you believe in the dream called Camelot?"
question was asked in various ways throughout the movie Merlin's
Apprentice. The characters remained committed to the dream,
even as their collapsed world continued to ignore them. Arthur was
dead some 50 years. The Holy Grail had vanished, leaving a city
of desperate dreamers hoping to resurrect Arthur's short-lived creation.
A cute fiction, filled with hope and confused idealism. It wisely
concludes that the dream of Camelot cannot succeed until it includes
The image of Camelot evokes a golden
city on a hill, where peace and harmony thrive, and people are happy.
It is a community that resonates with high aspirations, filled with
hope and grace. For a while, the United States thought itself the
new Camelot, as the presidency of John Kennedy inspired new optimism,
foresight and a refined vision of possibility.
But the dream of Camelot remained
just that a dream. A Utopia of colorful banners, noble knights
and ladies, and the security of impregnable walls. It inspired us,
just a little, because we thought we had it, rather than having
to build it. We had glimpses of who we could be in the hands of
inspiring, untainted leadership and the confidence that it brings.
We live in a very different world
today. A world where the mightiest city can be crippled by a handful
of ill-fated passenger jets, where power vents its rage thousands
of miles away, leading to the deaths of countless innocents and
the escalating madness of civil war. We see and even expect religious
conflicts that blind people to their own humanity, not unlike the
Dark Age when chivalry was first born.
We live in a world of illusions,
where money and pride and the insatiable thirst for power and celebrity
choke us to the vision of something more real and perfect. We see
churches emulating rock and roll concerts, leaders betraying their
trusts in every way imaginable, and a divided people who balk at
reconciliation, even as all we cherish crumbles down around us.
We view in horror as the hubris of a government refused and belittled
the sage advice of proven allies, and pressed us into a conflict
that fuels the very terrorism we hoped to end. We equate Jesus with
personal wealth and gun ownership and the same kind of fundamentalism
that his example was supposed to end. We watch impotently as genocides
burst on the scene, and global warming measures the cost of our
With all that going on, a voice calls
out over the Internet, seeking to know if you believe in the dream
called Camelot, a world where ethical choices make all the difference.
Do you? Or is it all
too hopeless to even try?
It is easy
to conclude that idealism has no place in today's cynical world,
where everything tells us that greed is good, and the lure of power
even better. It is easy to fall in line and endear ourselves to
meaningless distractions. Those who would profit from us hope that
we do, no matter what the cost.
But that means surrendering to the
dragon of despair. It means that human beings are truly hopeless,
and the experiment of democracy failed due to the meagerness of
our aspirations. It means that failure is our collective choice.
never as dark as they seem.
In a survey on chivalry that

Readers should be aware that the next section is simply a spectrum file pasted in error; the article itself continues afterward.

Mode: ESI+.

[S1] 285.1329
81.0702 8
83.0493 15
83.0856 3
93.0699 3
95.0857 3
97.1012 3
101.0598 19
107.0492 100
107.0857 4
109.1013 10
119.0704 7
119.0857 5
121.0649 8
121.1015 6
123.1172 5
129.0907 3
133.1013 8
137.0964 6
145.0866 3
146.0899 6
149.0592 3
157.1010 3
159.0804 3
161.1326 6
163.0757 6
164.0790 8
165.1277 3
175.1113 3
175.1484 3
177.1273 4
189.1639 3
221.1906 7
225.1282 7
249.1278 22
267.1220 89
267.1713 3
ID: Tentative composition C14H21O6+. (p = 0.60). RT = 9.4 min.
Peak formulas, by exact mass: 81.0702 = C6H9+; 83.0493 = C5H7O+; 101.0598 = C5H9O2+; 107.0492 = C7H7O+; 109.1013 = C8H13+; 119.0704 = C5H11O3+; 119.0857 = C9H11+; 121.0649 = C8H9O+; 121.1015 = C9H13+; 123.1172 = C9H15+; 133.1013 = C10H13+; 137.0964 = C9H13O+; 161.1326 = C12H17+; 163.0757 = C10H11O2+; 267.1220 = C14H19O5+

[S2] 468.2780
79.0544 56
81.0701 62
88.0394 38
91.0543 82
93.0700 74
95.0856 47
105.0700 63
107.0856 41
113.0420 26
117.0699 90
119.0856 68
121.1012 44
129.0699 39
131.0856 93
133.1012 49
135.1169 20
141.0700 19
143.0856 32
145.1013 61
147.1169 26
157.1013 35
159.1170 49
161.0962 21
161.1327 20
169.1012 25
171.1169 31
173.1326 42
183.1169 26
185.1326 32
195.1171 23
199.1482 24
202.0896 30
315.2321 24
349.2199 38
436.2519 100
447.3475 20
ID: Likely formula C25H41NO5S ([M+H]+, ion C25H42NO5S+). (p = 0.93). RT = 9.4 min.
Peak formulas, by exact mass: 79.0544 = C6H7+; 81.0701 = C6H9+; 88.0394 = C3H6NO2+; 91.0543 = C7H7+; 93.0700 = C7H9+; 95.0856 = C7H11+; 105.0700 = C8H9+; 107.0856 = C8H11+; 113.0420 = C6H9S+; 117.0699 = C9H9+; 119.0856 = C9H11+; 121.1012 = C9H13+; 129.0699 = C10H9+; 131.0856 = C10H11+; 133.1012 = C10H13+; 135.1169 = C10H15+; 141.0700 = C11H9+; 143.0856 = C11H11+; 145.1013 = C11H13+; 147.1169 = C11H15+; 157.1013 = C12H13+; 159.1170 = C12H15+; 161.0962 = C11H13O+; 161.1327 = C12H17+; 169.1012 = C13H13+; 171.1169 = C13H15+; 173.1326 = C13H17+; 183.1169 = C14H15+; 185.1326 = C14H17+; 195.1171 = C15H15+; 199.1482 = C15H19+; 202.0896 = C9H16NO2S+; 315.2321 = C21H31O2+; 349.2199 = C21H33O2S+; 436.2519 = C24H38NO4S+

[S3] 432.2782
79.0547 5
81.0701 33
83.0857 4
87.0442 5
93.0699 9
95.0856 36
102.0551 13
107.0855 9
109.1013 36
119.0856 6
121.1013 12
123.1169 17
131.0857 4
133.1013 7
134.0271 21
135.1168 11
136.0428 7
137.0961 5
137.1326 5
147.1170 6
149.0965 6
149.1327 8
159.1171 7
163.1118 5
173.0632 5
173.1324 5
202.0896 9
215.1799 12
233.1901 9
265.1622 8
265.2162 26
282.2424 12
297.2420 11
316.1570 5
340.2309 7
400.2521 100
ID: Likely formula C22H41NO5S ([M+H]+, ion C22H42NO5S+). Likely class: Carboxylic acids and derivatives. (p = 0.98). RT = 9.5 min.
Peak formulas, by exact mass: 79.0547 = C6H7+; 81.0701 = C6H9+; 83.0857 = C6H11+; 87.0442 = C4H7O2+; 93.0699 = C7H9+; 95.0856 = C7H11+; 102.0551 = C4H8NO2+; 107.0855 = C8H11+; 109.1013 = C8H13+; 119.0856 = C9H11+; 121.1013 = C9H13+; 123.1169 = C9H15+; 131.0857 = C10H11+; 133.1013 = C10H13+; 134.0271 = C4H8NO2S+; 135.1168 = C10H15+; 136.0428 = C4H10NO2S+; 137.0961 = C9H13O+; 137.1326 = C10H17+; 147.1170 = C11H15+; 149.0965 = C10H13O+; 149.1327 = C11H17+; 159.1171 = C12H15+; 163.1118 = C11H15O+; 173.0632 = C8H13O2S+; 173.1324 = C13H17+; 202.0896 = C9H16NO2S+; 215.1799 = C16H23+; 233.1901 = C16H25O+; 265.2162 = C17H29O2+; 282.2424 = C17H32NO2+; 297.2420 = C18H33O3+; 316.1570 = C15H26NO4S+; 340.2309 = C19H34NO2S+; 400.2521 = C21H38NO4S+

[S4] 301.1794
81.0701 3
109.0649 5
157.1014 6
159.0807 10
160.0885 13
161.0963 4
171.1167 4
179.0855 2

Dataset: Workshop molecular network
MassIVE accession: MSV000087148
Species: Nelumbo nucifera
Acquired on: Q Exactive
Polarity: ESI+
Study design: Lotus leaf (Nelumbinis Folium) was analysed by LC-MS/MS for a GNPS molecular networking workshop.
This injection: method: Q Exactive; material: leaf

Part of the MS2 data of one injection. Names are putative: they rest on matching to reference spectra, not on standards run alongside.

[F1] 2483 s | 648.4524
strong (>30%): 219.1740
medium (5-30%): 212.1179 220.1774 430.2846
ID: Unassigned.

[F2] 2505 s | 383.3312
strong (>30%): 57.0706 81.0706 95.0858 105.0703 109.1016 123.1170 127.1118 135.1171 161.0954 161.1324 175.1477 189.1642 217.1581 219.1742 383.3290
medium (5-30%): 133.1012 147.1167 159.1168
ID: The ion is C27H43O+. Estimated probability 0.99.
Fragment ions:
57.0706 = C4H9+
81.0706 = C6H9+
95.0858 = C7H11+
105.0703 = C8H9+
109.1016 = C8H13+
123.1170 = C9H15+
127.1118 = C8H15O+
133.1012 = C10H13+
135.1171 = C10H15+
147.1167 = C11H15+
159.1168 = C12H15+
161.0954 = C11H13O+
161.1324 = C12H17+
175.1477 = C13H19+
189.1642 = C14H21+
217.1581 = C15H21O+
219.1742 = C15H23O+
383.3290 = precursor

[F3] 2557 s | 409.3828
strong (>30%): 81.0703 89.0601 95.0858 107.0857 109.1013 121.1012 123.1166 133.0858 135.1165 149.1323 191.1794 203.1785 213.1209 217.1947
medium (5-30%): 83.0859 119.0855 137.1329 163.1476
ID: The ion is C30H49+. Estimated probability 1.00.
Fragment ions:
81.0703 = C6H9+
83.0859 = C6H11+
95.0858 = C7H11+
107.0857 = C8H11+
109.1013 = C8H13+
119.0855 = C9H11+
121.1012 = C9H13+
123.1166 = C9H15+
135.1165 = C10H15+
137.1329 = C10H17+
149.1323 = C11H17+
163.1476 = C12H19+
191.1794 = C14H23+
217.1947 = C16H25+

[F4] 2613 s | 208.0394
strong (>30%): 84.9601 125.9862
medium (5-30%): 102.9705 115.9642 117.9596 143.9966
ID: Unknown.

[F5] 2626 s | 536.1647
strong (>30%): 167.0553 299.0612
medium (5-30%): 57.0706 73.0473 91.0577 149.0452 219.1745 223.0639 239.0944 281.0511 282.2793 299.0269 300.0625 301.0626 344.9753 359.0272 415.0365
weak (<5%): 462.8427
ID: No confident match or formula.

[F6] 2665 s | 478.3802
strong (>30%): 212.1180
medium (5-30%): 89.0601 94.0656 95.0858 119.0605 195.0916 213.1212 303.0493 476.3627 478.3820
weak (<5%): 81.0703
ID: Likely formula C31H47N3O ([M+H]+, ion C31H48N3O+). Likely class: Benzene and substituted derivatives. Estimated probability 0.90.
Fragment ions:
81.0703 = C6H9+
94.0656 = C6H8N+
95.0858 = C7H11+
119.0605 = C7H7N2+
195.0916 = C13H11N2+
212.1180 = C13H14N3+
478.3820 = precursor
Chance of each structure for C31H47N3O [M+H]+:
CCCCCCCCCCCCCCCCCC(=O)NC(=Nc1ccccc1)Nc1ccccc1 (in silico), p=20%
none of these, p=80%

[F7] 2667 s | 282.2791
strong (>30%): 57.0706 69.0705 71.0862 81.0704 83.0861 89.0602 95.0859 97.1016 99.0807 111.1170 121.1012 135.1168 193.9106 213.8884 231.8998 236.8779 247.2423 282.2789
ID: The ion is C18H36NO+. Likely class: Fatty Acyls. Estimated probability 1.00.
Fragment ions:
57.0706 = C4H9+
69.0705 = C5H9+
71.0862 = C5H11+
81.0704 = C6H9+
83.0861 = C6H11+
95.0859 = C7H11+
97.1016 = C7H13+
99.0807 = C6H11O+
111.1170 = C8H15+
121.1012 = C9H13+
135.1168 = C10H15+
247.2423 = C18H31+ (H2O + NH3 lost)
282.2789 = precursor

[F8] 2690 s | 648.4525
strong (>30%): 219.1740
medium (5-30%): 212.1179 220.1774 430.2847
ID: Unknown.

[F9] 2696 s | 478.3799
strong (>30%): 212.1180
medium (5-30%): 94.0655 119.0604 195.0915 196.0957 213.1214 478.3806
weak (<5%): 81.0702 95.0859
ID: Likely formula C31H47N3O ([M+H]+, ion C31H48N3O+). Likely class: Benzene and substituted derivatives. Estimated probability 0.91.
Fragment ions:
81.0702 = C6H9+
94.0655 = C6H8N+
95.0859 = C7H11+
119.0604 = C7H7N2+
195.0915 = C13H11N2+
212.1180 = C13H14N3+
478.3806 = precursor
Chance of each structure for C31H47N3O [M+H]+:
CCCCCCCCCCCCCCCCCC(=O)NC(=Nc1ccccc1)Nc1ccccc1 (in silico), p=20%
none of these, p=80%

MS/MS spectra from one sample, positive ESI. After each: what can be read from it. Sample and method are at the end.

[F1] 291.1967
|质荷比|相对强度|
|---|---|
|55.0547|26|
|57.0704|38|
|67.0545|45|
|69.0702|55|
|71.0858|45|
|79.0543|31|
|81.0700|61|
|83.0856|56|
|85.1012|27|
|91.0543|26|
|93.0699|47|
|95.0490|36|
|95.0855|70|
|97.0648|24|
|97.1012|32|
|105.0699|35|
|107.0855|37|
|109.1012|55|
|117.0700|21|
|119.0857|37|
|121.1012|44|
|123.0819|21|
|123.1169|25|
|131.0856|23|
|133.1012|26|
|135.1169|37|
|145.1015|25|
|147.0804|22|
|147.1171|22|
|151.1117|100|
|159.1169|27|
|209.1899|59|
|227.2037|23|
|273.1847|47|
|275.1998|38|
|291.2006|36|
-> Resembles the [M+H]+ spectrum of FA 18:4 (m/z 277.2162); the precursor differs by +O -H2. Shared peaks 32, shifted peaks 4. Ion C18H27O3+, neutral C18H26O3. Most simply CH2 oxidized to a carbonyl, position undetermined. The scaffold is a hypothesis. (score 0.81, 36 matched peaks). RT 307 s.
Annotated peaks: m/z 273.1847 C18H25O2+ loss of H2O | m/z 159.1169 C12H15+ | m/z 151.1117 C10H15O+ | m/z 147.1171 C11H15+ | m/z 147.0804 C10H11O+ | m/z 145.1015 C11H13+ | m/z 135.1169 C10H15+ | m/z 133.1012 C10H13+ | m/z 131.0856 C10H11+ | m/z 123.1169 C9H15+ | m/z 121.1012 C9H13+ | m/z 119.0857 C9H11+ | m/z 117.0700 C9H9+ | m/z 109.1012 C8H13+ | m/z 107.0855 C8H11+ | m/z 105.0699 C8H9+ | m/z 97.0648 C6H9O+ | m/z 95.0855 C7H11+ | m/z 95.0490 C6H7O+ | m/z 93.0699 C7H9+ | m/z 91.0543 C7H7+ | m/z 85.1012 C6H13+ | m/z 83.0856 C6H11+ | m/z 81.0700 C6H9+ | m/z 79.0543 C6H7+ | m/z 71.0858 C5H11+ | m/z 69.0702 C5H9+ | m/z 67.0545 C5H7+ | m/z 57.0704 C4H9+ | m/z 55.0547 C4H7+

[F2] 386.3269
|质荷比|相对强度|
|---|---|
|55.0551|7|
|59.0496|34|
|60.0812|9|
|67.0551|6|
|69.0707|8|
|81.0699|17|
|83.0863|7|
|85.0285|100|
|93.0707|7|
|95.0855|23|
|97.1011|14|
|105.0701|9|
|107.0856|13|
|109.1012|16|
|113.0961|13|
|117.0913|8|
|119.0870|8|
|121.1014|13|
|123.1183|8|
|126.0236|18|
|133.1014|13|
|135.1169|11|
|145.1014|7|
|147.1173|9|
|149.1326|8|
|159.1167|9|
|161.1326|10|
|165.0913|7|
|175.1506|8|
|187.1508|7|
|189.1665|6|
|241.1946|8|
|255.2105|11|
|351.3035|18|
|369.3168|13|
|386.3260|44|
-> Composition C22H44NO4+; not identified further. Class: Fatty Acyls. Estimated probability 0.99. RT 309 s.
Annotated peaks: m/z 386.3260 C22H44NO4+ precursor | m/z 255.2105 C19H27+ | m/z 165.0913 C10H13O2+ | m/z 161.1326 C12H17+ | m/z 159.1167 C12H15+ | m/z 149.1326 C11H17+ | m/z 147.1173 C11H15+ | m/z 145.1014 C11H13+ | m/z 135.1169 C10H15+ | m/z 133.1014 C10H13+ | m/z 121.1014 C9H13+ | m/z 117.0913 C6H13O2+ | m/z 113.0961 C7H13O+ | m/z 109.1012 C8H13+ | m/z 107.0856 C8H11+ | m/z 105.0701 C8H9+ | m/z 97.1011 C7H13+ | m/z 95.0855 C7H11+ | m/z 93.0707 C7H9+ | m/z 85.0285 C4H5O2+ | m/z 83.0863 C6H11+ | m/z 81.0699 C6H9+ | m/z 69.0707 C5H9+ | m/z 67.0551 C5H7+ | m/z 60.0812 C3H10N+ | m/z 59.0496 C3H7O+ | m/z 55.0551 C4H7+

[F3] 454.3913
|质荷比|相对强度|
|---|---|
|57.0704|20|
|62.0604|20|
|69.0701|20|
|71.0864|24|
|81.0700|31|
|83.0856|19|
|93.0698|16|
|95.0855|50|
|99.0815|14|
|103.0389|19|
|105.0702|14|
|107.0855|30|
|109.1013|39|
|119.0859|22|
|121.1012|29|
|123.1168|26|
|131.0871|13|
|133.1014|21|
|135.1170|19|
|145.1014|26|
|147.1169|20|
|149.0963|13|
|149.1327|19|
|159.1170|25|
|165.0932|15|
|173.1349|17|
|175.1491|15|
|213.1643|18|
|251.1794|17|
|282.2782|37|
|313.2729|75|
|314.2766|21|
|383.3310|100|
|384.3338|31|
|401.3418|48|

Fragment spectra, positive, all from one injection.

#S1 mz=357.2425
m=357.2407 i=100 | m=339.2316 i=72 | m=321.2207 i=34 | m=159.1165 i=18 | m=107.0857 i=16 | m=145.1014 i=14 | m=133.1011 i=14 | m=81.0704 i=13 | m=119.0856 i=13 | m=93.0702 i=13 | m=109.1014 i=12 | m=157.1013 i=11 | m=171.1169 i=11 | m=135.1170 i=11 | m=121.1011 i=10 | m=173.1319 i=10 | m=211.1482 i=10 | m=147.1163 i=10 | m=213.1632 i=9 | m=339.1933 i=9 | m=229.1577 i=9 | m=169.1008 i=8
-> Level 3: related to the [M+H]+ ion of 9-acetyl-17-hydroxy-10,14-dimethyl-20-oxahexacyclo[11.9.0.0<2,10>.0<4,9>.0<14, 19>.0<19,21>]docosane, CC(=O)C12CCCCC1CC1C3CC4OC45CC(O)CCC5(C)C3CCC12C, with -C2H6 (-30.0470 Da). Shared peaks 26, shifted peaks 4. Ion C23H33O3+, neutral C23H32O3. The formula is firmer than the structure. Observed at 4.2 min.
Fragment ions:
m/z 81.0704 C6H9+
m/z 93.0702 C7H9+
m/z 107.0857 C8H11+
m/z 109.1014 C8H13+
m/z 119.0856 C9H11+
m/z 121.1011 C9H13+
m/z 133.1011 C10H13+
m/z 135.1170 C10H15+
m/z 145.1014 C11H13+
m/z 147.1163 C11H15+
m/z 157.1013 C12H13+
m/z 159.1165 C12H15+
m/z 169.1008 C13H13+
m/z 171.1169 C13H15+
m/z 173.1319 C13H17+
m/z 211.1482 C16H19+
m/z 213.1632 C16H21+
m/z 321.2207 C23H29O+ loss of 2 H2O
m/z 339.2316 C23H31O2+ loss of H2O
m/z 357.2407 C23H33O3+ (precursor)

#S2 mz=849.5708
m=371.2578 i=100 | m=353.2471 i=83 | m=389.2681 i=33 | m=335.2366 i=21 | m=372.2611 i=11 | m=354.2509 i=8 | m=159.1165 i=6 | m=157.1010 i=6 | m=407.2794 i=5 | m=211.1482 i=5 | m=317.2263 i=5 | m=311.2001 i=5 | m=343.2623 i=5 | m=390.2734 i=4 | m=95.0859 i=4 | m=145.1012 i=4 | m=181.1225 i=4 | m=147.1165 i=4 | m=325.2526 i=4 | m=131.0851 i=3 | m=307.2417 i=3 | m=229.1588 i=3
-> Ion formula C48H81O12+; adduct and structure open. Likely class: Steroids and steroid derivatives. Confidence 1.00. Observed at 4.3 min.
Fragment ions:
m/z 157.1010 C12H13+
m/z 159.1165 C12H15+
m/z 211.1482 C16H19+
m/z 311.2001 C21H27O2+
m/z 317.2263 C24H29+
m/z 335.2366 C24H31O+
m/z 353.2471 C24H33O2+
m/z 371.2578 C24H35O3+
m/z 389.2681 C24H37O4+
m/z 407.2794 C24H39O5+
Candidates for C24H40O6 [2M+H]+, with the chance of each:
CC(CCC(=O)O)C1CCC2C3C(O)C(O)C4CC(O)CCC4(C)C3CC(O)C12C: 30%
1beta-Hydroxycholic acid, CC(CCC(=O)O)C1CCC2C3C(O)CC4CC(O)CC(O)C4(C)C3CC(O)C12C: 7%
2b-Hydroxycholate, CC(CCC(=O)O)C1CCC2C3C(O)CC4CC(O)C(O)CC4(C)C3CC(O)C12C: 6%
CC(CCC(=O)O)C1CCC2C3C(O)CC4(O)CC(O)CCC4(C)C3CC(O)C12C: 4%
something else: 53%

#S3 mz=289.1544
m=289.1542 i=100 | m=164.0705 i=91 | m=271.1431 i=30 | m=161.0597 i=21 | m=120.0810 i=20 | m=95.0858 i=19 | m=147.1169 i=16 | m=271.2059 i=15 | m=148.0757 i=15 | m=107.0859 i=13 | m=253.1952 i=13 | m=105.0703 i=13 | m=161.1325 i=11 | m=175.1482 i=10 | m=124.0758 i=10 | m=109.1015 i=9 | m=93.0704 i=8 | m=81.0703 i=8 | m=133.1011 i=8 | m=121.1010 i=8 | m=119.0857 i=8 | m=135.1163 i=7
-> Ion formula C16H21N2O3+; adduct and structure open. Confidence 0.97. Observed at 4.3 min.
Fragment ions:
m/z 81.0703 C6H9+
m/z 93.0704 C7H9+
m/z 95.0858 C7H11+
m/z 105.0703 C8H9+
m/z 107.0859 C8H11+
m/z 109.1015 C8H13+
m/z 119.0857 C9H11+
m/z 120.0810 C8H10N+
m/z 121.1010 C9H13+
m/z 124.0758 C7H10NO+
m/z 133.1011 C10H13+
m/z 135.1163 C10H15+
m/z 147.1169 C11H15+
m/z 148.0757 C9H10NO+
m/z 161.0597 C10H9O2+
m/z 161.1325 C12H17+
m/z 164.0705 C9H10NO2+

we conducted, over half the respondents stated that
Camelot is a valuable ideal that can be used for cultural, social
and political improvement. Extrapolated across the population, this
represents a lot of people who still believe in the dream called
Camelot. Almost all the remaining surveys concluded that the dream
had nostalgic value, or was nice idea, or regretted that, as a symbol
for change, it was probably too late to make a difference.
Only 2% said they liked things
the way they are, and don't want change.
A glaring 0% told us that
it was ridiculous to even try.
Approximately 80% (men and
women) said that they would interested in joining something similar
to the Round Table if they were invited to today. That's quite a
In light of these survey results,
the dream of Camelot no longer seems so unreasonable. Most people
want a new and more perfect idealism to influence our society. They
long for something better, believing, like most of us, that the
majority of people do not share their beliefs, or not enough to
make a difference.
The survey shows that women are not
exempt from this longing. In fact, they responded more positively
then men. Only 1 ½% of women said that they did not
want men to act more chivalrous than they do now. Men seemed more
hesitant, scribbling concern about political correctness that most
of the women were not at all concerned about.
The truth is that the only hope the
world has can be found in what we choose. We are responsible
for all our actions, and for their social and global ramifications.
We are the ones who decide if freedom is a blessing to the
world, or the great moral threat that Islamo-terrorists believe.
Freedom is what we make of it.
like the ideal of Camelot from which it was born, invites you to
transform the entire world by taking a grasp of more abundant life.
The War of Terror is actually a War of Ideologies. Until we face
that single, all-determining fact, we will continue to lose that
war, no matter how many terrorists we kill.
We will succeed when we willingly
clean our house of corruption and vice, and regain the personal
nobility that Camelot would have all of us own.